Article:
For the first time ever, I decided to use a random passcode for my phone. Let me first say that I’ve only recently even started to use a passcode. I often leave my phone on my desk at work and colleagues have begun wandering in while I’m not in my office due to some company changes. I wasn’t a complete idiot. I did text the code to myself as my texts always show up on my locked screen. I was however foolish as I inexplicably decided to do this when I was nearly asleep and left the text page open. Those who know iPhones, know where I fell stupidly short.
The next morning when I explained the dilemma to my three 20-something kids, two laughed and said, “You know the code Mom. There is no chance YOU would do something like this.” There was a compliment in that statement.
I was embarrassed but not too prideful to beg for their assistance. They know iPhones and watching their inability to get into my phone, I started squinting my eyes and cringing every time I recalled something of significant value that I was officially locked out of. Recordings of work activities. Texts that would be helpful for a litigation situation at work. Oh, and my notes…ughhhhh…WordPress posts in my notes not yet published…special comments made by my family that I tend to write down and eventually, put into the big family books…I tend to occasionally journal in the “notes” section of my iPhone (insert grimacing face here)…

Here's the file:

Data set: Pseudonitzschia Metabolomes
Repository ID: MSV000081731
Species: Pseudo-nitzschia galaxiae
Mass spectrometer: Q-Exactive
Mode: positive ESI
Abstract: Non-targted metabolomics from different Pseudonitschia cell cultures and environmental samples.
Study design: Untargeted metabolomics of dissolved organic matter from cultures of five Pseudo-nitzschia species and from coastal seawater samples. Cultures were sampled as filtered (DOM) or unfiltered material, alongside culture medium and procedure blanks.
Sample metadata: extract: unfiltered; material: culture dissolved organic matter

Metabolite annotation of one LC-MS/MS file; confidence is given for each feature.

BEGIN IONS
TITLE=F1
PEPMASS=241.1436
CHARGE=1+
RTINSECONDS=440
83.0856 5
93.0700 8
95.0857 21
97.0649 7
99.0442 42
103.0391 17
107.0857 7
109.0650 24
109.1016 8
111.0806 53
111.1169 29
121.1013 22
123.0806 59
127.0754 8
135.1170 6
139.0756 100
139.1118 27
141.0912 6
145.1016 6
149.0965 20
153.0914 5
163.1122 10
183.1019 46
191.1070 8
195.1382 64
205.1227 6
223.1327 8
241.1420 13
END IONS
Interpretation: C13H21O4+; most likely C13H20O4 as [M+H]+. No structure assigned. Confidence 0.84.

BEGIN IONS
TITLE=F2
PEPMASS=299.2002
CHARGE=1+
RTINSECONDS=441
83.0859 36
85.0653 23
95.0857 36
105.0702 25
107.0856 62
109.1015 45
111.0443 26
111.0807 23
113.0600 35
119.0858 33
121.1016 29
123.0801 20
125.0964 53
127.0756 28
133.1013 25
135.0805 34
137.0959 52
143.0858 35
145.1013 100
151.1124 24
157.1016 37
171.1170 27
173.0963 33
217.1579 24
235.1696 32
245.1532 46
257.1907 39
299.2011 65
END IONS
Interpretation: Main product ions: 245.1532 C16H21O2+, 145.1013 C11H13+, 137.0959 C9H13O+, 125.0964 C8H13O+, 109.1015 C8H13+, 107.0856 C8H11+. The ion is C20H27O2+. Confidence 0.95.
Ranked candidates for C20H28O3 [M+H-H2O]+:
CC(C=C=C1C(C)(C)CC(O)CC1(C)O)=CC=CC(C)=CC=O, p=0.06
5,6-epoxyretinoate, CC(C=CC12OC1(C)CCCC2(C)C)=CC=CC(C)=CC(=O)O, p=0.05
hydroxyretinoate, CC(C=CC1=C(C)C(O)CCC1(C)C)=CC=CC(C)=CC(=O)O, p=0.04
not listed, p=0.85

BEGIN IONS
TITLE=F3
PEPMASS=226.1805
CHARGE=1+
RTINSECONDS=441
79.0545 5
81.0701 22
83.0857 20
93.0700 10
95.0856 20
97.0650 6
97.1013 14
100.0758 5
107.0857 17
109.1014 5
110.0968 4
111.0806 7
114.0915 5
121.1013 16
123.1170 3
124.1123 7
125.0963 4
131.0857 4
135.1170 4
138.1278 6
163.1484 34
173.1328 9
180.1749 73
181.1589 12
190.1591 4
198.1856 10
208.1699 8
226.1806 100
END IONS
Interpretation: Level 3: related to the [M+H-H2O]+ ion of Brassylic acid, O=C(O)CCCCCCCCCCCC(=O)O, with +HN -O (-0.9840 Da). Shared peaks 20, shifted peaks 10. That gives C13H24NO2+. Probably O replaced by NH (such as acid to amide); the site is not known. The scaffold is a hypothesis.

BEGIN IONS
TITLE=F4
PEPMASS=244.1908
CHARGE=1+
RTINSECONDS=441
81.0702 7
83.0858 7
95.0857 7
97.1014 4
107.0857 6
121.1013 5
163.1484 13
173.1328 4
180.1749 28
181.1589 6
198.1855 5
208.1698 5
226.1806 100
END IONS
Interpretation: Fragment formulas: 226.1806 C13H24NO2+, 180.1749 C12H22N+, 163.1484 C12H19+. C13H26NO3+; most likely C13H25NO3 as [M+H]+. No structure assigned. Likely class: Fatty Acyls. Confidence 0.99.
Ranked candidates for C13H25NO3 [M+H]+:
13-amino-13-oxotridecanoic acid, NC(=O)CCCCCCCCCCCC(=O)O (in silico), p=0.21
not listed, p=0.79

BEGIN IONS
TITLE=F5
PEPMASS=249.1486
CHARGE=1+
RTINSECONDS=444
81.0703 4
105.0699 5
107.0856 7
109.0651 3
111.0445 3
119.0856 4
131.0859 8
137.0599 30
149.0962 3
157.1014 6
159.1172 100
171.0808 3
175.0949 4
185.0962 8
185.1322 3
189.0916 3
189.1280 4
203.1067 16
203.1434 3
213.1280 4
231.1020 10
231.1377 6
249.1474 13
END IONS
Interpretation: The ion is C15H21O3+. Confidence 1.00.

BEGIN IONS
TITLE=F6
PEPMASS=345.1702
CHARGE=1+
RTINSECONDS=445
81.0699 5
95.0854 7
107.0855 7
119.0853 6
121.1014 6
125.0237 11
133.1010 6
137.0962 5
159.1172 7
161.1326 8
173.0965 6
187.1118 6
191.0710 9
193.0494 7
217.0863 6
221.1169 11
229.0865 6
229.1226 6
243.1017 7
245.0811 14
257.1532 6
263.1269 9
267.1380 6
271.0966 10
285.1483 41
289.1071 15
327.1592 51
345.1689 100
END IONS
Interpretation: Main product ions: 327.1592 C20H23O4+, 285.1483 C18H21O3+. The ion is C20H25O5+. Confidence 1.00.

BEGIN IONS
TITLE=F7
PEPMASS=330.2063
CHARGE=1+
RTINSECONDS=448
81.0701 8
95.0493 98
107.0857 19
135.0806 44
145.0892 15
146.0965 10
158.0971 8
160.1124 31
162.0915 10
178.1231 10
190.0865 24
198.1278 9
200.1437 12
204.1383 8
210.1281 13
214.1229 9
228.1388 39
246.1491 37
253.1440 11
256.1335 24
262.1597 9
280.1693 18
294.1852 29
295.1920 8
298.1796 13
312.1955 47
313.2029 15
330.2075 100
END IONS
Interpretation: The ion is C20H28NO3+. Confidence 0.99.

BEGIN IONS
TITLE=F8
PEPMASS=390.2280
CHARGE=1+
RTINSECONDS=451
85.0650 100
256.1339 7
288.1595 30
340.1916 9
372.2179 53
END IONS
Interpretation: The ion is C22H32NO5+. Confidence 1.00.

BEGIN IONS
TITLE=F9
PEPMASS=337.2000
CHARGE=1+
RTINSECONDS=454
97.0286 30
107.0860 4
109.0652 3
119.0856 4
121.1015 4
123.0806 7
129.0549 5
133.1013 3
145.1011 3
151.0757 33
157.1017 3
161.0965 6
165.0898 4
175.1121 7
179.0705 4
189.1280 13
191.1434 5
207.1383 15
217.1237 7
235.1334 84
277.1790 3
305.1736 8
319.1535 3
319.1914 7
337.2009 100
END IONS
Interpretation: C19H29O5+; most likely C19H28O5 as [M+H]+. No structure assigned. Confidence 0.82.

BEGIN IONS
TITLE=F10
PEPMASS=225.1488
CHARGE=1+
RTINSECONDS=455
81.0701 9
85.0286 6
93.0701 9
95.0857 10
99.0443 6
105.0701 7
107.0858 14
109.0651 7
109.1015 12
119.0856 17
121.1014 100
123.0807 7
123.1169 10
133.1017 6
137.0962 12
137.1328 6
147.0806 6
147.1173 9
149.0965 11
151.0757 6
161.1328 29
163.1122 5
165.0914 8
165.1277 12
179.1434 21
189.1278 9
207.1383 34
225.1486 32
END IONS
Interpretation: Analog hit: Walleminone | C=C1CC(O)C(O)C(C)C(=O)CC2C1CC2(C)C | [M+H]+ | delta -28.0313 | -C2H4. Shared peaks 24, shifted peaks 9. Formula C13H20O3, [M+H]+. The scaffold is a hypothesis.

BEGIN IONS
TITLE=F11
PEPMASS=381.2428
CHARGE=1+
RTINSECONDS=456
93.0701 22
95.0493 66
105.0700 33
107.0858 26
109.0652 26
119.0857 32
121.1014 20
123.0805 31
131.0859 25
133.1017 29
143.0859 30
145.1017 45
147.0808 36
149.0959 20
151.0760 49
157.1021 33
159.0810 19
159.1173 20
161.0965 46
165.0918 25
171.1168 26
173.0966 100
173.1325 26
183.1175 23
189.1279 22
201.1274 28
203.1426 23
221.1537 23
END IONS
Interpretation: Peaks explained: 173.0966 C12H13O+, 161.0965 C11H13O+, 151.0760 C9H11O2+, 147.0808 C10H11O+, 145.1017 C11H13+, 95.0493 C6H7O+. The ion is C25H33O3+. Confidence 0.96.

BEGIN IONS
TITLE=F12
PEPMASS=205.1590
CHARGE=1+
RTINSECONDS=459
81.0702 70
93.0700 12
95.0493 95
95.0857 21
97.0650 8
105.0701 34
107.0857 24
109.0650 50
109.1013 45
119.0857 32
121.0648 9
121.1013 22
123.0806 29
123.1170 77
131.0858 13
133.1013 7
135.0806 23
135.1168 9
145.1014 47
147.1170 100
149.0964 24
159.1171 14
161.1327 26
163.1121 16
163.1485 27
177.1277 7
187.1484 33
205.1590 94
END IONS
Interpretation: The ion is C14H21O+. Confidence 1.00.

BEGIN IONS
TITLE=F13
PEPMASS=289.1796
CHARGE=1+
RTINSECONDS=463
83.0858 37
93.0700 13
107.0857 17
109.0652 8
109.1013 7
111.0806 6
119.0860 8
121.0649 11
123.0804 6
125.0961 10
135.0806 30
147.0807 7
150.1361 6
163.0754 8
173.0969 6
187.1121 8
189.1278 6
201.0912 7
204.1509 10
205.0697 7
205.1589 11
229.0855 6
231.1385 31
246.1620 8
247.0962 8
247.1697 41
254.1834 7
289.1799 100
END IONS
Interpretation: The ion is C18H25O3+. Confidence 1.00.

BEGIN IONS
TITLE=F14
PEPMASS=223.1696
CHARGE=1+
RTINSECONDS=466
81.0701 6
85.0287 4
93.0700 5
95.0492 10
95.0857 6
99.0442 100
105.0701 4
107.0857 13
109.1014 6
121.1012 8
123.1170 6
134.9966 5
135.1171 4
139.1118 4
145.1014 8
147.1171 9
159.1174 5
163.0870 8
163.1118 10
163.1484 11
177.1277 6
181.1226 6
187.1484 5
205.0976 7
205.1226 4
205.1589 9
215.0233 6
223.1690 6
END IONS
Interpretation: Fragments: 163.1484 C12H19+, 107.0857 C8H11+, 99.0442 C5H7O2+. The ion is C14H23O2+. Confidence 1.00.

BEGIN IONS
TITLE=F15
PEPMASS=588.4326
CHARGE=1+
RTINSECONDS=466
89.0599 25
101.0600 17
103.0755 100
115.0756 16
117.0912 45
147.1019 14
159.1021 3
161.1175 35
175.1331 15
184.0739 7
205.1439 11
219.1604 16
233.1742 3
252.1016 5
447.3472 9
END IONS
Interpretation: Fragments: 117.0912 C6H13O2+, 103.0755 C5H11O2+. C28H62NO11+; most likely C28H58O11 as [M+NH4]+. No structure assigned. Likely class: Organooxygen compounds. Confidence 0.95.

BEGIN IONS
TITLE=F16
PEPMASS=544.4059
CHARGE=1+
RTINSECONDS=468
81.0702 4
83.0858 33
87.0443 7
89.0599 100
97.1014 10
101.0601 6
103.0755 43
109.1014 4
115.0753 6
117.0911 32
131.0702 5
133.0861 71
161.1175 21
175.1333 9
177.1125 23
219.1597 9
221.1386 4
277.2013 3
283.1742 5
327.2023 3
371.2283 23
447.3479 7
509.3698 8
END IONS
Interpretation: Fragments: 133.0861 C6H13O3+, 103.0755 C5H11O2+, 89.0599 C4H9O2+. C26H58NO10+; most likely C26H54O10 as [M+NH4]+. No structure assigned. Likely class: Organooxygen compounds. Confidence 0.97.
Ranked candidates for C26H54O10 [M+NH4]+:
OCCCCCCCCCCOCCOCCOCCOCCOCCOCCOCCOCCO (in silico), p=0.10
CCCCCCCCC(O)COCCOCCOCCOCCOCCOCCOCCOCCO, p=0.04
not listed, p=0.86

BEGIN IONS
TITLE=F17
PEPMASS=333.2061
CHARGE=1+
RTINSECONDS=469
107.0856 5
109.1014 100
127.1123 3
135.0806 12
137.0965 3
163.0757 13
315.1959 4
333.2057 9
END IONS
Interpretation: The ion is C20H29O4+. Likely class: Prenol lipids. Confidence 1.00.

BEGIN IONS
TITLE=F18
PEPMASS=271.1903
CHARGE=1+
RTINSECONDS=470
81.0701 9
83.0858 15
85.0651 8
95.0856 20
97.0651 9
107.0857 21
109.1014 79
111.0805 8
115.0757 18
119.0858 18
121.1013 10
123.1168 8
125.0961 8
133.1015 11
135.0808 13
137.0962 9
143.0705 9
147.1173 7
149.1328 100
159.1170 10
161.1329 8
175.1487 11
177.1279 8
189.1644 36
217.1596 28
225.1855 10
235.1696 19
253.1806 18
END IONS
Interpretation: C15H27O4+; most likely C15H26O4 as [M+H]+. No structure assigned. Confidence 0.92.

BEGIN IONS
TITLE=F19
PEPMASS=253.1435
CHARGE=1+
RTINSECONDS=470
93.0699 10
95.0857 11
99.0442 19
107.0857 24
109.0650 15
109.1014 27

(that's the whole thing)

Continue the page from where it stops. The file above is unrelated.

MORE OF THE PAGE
Fortunately, I had backed up my photos to my laptop in February. Unfortunately, this was just prior to my daughter moving down south for her first big-girl job, post-college graduation, in her first apartment. We had moved her down and this Mama takes photos people. I had the whole (future) photo album planned out with every shot. Sure, she and Dad had some too, but not like I take. Then, the videos of her and Dad moving the furniture in…(crying emoji here).
The photos I also took during COVID quarantine were locked in my phone, as we all were back together under the same roof cooking, baking, eating and working together. My daughter who just moved out, moved back in after a month of being alone in her new apartment! A global pandemic. It’s been an unprecedented year in this crazy world, but we enjoyed some good, sweet times in the nest. I took a bunch of photos of our food, our work, our card games… now, they were gone.I was also working at the office and at home. I had to log into the laptop constantly since I work off of my phone and can much more easily respond to emails via the phone than being tied to the computer. Colleagues in the building were texting me. I wasn’t responding.
As the desperation rose and I had exhausted all options via research, I ventured out to the Apple store. I avoid this place at all costs on normal days. Of course, they could not help me other than to complete a factory reset. I pressed anyway. After giving me the company line about how “even the government can’t get Apple to break an iPhone passcode” (yes, I’m familiar with the news story), it was confirmed that there are in fact copies of my texts, photos, notes, etc., somewhere, but, I cannot have them.